Two decades ago, media mogul and veteran talk show host Oprah Winfrey founded a magazine titled simply, O, and it has just been revealed that publication of its monthly print edition is coming to an end, according to the Washington Post.
Former Fox News reporter Roger Friedman also wrote about the development this weekend in Sunday’s edition of Showbiz 411, calling it “a surprise.”
According to Friedman “the magazine has been considered a success in Hearst’s shaky empire of publications that include Good Housekeeping, Cosmopolitan, Esquire, Harpers Bazaar, and Marie Claire,” nothing that “O has a reported average paid circulation of 2.2 million copies and a 10 million print audience.”
Hearst is a large conglomerate known for owning magazines, television stations, as well as transportation and medical technology businesses.
Publisher in turmoil
However, Friedman also wrote of the magazine’s publisher that “Hearst is in a huge crisis since the ousting this week of CEO Troy Young after a New York Times story exposed his extreme bad behavior.”
In Friedman’s words, “Young and his cohort, chief content officer Kate Lewis, came from the digital side of the business, took over the magazines, and began destroying them.”
According to The New York Times, Young resigned last week following allegations that he oversaw a toxic culture at Hearst that included emailing pornography to staff members.
Despite initially downplaying the allegations, Young later released a statement in which he apologized for incidents that were “particularly offensive to women.”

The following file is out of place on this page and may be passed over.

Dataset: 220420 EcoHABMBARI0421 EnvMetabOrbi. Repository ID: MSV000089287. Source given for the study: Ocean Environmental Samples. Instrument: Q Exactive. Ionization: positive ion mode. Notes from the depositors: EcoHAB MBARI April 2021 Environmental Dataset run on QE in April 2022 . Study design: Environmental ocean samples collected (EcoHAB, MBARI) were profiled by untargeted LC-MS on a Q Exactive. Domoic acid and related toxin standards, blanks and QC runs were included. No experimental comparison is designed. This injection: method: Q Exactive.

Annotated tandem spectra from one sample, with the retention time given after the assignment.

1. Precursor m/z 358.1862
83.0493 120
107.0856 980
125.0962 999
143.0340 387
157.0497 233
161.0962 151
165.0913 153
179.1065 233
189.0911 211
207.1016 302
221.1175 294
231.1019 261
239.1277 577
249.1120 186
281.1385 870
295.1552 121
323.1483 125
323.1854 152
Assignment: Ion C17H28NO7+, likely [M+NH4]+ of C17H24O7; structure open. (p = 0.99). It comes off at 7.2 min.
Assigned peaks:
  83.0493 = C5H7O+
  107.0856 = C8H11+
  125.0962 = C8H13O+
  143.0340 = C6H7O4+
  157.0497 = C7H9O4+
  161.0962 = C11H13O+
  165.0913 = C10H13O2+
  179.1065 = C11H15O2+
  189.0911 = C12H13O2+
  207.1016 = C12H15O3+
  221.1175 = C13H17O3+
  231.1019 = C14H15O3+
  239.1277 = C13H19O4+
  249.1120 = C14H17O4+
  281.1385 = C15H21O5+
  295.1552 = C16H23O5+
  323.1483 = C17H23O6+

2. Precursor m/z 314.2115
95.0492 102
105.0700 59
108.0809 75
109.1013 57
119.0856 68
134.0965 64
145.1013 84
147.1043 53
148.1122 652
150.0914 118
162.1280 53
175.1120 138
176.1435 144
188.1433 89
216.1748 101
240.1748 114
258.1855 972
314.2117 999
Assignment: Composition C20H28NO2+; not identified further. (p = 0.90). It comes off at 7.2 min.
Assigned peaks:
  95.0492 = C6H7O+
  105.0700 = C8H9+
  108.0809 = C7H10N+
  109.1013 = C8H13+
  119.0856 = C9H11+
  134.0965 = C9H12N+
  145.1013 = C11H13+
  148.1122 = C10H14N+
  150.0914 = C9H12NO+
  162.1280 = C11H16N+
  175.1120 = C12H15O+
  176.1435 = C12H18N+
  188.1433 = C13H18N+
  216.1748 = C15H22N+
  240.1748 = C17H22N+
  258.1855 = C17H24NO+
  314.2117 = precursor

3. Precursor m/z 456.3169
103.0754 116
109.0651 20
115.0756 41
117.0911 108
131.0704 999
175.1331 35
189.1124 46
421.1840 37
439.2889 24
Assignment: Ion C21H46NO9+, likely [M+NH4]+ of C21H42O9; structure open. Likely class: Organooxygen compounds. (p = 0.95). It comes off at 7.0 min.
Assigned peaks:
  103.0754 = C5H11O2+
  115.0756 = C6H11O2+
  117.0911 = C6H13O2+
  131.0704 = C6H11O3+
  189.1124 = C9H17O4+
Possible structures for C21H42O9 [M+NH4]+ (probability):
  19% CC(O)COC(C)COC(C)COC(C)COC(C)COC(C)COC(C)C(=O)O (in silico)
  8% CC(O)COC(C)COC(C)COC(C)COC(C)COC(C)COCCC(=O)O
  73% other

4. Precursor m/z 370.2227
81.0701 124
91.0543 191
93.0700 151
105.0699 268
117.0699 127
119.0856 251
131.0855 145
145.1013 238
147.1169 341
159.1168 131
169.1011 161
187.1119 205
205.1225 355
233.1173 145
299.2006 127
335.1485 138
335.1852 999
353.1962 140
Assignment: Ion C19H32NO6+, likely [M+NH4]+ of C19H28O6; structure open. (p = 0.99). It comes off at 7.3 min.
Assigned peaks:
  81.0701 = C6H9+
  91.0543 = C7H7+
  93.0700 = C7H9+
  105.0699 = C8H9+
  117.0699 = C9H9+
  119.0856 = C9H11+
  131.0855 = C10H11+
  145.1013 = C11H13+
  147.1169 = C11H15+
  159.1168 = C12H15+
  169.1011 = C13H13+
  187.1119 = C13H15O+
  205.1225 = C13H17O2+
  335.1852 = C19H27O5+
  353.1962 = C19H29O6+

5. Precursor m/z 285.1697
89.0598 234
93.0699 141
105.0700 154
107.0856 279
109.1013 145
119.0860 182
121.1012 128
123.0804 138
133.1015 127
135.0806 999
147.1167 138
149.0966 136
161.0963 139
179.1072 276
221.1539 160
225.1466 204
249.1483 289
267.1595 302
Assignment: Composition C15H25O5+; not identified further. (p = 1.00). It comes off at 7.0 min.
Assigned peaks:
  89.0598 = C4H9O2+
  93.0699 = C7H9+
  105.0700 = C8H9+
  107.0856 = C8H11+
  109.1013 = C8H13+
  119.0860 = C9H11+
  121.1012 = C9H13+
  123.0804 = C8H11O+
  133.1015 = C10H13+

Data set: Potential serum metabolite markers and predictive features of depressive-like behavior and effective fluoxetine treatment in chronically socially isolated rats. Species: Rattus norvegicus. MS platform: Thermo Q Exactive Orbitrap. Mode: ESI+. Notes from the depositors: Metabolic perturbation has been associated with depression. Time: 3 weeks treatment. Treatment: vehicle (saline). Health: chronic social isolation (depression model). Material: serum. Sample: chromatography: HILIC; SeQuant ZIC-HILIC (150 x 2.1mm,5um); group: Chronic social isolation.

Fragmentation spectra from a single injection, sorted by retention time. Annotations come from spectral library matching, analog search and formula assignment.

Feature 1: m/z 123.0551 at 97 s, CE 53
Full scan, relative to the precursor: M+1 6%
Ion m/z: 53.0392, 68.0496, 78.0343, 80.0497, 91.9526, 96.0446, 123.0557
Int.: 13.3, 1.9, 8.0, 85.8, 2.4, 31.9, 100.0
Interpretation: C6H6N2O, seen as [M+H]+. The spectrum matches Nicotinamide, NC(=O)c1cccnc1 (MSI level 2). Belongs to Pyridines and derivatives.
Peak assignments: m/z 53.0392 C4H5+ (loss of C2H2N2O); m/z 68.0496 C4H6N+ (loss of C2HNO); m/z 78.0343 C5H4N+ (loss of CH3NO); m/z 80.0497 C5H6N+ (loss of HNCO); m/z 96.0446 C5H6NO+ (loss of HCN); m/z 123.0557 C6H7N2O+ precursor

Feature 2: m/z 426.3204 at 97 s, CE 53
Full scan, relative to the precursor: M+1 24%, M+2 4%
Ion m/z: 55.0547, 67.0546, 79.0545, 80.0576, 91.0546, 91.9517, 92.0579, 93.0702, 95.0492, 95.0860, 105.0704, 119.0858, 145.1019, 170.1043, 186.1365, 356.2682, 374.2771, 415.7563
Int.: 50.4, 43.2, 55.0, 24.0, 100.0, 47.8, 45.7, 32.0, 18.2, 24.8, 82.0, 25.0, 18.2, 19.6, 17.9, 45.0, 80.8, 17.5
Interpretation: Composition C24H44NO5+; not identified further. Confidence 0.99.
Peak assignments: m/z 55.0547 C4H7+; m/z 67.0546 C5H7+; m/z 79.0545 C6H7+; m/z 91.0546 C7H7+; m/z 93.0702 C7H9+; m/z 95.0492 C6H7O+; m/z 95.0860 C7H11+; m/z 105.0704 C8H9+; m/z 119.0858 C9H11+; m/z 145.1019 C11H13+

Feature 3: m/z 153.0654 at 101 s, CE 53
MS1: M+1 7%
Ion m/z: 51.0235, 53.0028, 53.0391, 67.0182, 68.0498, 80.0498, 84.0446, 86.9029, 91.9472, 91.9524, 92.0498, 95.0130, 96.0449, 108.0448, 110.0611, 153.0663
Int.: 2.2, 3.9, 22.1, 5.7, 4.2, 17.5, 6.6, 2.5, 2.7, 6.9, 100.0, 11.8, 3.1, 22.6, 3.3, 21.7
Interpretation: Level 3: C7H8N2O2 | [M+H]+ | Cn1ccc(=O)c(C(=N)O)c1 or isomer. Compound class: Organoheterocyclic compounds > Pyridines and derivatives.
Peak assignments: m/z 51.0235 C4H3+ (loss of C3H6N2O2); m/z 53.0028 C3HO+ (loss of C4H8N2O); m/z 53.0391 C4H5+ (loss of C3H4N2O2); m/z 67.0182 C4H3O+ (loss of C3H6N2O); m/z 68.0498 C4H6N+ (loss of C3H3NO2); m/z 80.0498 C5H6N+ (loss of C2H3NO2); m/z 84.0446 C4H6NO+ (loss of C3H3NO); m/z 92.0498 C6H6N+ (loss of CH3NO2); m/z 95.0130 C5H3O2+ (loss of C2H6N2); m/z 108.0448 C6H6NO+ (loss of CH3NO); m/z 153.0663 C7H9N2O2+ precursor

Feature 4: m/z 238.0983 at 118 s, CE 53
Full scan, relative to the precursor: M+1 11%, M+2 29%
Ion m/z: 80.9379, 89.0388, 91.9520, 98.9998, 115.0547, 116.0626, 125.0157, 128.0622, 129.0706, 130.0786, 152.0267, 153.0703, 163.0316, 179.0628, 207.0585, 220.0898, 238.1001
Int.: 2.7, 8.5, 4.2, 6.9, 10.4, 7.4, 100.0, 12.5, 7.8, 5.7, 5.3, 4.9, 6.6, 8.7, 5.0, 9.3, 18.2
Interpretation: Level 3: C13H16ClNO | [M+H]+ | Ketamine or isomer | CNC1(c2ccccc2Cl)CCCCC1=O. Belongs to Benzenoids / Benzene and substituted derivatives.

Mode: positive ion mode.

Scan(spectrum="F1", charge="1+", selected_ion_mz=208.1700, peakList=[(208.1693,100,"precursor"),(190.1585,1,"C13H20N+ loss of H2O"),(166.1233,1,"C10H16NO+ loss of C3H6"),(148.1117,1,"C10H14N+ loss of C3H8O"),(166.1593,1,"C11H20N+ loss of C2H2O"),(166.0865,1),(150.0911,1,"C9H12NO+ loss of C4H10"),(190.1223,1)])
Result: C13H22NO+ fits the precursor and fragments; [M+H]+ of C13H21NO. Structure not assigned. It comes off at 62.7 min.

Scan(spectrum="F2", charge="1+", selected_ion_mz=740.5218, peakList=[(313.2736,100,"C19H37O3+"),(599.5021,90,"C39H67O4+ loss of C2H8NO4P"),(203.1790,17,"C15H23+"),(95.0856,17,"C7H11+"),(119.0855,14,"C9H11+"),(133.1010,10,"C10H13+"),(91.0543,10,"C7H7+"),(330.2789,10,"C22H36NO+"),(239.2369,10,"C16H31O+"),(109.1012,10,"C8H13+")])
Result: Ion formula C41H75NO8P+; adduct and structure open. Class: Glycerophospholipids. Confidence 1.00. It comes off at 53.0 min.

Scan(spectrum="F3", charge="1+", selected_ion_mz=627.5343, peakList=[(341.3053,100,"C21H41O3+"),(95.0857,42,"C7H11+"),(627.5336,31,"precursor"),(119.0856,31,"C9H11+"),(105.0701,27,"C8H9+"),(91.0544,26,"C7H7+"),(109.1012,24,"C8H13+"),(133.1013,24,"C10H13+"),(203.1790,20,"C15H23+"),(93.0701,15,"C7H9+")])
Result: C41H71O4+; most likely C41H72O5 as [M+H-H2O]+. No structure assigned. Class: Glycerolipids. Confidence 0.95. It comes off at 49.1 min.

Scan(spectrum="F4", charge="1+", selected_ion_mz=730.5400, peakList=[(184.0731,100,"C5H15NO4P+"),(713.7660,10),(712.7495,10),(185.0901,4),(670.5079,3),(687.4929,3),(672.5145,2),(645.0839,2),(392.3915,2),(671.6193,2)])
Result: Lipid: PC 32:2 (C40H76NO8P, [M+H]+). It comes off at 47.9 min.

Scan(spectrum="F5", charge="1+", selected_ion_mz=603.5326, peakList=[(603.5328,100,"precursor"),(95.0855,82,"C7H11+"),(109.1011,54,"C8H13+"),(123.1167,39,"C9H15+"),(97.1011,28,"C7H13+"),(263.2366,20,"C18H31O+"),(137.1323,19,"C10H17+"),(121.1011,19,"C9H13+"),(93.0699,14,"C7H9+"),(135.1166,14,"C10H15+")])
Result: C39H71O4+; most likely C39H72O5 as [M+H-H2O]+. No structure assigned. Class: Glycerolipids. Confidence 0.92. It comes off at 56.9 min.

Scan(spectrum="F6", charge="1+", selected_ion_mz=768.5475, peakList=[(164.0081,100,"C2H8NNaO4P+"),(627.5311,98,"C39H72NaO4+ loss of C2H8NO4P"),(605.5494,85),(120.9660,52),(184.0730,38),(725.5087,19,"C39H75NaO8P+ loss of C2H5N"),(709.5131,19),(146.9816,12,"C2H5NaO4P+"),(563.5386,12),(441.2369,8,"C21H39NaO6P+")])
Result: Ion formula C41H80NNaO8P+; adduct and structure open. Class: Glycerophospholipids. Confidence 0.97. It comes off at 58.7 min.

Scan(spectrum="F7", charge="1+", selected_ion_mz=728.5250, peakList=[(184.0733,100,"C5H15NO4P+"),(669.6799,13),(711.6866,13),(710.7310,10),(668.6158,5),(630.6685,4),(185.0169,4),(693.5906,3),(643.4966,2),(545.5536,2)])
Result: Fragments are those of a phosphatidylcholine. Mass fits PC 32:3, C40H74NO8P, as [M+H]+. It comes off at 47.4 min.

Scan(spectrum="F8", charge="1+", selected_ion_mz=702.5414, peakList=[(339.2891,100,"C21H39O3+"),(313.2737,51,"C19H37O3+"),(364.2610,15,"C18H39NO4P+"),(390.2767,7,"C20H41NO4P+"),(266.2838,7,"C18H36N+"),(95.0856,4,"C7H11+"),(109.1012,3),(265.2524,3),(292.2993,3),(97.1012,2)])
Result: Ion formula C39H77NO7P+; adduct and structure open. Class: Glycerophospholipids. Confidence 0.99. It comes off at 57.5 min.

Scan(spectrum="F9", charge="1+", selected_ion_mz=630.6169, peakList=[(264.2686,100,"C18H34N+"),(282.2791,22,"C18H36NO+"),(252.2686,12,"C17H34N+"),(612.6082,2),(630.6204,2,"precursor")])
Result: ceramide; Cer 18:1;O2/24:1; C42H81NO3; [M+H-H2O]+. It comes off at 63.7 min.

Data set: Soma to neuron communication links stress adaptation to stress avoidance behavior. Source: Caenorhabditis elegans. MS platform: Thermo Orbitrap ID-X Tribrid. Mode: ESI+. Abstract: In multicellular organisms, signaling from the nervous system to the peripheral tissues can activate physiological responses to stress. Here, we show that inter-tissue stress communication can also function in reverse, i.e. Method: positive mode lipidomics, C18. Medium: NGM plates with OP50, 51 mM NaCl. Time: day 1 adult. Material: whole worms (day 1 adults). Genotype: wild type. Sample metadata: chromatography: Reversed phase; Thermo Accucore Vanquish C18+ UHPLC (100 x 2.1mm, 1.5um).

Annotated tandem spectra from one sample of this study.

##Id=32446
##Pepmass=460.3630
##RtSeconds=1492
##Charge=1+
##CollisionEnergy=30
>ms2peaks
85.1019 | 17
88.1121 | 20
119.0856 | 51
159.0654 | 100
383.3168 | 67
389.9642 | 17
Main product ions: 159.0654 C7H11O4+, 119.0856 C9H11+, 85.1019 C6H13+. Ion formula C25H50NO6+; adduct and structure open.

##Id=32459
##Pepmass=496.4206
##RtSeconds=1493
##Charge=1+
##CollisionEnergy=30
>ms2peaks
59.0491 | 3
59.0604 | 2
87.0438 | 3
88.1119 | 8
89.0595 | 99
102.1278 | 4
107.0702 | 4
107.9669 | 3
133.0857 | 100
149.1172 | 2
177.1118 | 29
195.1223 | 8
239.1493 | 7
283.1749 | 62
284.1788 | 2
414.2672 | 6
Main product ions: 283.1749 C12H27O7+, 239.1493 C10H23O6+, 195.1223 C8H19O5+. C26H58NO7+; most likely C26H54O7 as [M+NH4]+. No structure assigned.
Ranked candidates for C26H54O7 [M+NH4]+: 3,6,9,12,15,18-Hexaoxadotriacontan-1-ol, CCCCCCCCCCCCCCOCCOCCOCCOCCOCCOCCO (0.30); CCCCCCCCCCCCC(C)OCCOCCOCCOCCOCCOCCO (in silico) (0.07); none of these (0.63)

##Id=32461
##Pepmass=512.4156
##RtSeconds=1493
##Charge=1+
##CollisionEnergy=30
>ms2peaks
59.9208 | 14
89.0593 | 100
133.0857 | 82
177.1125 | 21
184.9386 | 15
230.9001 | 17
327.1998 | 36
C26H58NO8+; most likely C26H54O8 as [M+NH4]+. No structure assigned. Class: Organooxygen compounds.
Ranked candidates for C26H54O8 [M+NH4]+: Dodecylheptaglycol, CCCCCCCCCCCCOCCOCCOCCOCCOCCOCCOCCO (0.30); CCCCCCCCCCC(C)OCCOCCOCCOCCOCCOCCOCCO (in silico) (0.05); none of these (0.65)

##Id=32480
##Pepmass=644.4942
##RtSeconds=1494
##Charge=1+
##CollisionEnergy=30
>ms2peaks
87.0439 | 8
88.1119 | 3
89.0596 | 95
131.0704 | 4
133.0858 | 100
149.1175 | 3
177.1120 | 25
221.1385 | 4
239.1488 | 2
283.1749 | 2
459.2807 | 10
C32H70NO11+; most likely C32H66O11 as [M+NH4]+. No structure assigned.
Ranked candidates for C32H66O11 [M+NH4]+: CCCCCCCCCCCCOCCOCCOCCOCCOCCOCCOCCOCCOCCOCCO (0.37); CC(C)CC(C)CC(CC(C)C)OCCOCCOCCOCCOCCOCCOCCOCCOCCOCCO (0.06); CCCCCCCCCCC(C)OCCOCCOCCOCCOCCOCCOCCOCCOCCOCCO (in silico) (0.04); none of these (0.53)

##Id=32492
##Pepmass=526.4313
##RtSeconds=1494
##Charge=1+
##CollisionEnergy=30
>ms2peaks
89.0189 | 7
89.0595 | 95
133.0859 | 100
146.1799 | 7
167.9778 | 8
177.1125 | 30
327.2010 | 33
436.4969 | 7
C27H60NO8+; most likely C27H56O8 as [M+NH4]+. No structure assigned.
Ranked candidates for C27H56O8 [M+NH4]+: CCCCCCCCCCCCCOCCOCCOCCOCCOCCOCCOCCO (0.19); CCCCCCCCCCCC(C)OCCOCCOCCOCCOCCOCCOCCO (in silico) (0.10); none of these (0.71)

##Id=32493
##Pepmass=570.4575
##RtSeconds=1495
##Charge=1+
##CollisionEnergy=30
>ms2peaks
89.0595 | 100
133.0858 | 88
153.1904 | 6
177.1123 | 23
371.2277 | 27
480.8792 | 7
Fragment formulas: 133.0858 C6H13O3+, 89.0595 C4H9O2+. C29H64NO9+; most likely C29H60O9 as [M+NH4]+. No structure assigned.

Tipping point unclear
Friedman declared that it was unclear “if Oprah herself pulled the plug, or Hearst did it for her,” but he poined out that “if Oprah — who’s appeared on every cover — wanted to continue the print magazine she could publish it or herself or move it to a different publisher,” adding:
But the headaches of continuing may be something she’s simply not interested in anymore. She’s 66 years old, and concentrating on her [television] Network.”
Winfrey rose from a life of poverty in rural Mississippi to become one of the wealthiest women in the world, with Forbes magazine estimating her net worth at $2.6 billion as of July of this year.
Some have speculated that the popular motivational speaker and philanthropist could be eyeing future in politics, although she has consistently denied that she has any ambition to seek public office, according to CNBC.
Whether the closing of this particular chapter leads to a whole new kind of endeavor for Winfrey, only time will tell.